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5 importance things a film Director should know

Posted by WhatsUpNaija on July 11, 2013 at 3:40 AM

5 important things every film director should know before filming

I’ve got a lot of experience working on film sets, sitting next to directors, being paid to watch their every move (as is the job of a script supervisor). So here are some tips from me to make you a better director, 5 things every director should know before they work on a film set…

1. Understand what your crew member’s job roles are.

There may be 10 crew members on set or there may be hundreds. I have worked with directors on big and small film sets who still don’t know the difference between the Best Boy and the Grip. Do you know what a Script Supervisor does on set? Or perhaps what a Spark is? It’s not difficult just look on-line and learn what someone’s job is before you hire them. When you’ve worked on a few film sets you’ll be able to guess what everyone’s job role is just by looking at them.

2.  Learn how long each scene will realistically take to film.

Inexperienced directors always underestimate shooting time. A rule is that ‘On an average film set 4 pages of a script are shot per day’. Big Hollywood film sets can shoot as little as 2 shots a day. Expecting to shoot any more than 4 pages a day is possible but it must be planned; and the director must understand how long each scene will take to film. This all comes with experience.

(An exception to the 4 pages a day rule may be when shooting a montage. Also some experienced directors who know there craft can shoot much more and often without scripts e.g -Kelly Reichardt, Harmony Korine)

3.  You must communicate story time before filming begins

Many, many times have I worked with directors who think everyone on a set has the same vision as they do. We all have our own imaginations, like when a novel is read every reader has a different vision of the story in their mind. Scripts should help the reader understand the important details within the script that everyone should know. One important element within a script that is always over looked by directors is story time.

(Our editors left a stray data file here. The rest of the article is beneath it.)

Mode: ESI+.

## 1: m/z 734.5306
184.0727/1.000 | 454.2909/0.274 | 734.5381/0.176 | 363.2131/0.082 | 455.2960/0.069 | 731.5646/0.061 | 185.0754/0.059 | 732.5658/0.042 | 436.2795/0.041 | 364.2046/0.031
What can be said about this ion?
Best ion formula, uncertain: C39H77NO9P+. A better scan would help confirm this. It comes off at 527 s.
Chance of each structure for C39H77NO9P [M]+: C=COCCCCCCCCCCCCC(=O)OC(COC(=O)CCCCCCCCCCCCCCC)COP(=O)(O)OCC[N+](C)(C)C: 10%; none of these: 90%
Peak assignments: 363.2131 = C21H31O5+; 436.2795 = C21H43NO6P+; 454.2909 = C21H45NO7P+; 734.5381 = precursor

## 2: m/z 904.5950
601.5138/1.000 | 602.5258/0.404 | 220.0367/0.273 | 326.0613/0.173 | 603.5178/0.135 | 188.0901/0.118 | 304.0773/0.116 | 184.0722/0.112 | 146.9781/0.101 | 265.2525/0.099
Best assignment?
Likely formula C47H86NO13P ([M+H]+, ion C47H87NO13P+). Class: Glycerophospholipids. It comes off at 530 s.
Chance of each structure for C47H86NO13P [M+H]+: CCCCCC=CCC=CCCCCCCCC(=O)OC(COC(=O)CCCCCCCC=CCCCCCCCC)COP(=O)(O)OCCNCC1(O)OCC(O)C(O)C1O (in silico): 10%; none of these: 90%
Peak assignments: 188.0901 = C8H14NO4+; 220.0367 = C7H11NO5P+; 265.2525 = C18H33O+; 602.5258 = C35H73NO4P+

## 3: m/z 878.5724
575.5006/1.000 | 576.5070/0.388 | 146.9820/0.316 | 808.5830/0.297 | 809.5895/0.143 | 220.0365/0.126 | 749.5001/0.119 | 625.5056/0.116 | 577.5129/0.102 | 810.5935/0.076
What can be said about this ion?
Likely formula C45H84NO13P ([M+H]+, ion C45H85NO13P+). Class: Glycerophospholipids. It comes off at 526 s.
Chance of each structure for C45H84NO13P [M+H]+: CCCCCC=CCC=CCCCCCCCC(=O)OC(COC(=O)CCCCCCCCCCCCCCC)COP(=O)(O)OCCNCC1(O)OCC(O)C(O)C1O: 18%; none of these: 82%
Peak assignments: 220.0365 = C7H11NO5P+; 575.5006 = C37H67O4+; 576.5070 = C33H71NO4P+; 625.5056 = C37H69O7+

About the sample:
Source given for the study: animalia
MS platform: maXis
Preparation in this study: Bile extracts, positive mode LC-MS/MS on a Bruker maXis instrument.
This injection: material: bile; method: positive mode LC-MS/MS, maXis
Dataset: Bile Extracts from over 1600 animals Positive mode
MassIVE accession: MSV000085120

On one set I was on make-up and costume all presumed that the story within the script took place over 2 weeks. At the start of the film the main character was beaten up badly. On the second story day make-up covered the actor in bruises and cuts to match his fight from the previous day. When the actor walked on to set the director stood up and started to scream ‘Why have you put bruises on him the fight was 2 months ago!’ the director accused make-up of making a mistake; when it fact it was the directors fault for not stating ‘2 months later’ in the script.

Directors must talk to all heads of department about the story time of their film before filming. Whether its hours between scenes or just a few days make sure everyone has the same vision of story time as you do.

4. Know how much your cast and crew are being paid

There is a big issue with pay within the film industry. There is a rule ‘If I’m being paid your being paid’. Ignorant directors are the worst. Many directors I’ve worked with have no idea how much everyone is being paid to work for them. Regardless if it is the producer in charge of all the money, the director should know; they are the captain of the ship. Film sets tend to work better and harder if there’s money involved; and at the least if there’s good food in everyone’s belly. Know how to run your ship, you can’t push too hard if people aren’t being paid, they will leave you stranded.

5. We’re all here to help you

New directors make many mistakes. It’ is fine, you’re allowed, apologies if you can and move on. A mistake I made, that all inexperienced directors make is the paranoid belief that everyone is trying to stop you from making your film.

New directors are nervous, excited and very enthusiastic. It’s great! Although try to understand-If people don’t want to work an extra 3 hours after a 12 hour shift its not because they secretly dislike you. Producers are not stopping your vision by not letting you buy that expensive prop you suddenly have to have half way through the shoot. Let cinematographers have that precious shot they want even if it’s not in your vision and probably won’t make it in the edit,  it might be good. Listen to your continuity supervisor even if you’re running out of time to shoot at the end of the day, it might save your entire scene in the editing room. Don’t lie to your team; rumors spread quick on film sets, the rumors are always worse than the real issue. Listen to your 1st AD. Listen to your actors. Thank the runner for remembering how you take your cup of tea, ask them what they aspire to do in the film industry one day.

Relax. We’re all here to make your life easier. Knowledge comes with experience. In time you’ll think you know everything, you’ll glide through film sets with a smile, what is there to worry about, you own this place.

(I’m a big believer in practice makes perfect. No one is born with talent. Sometimes people have help at the start. Others have to make it happen. In time everyone can be the best at something. You just have to work hard and put the time in.)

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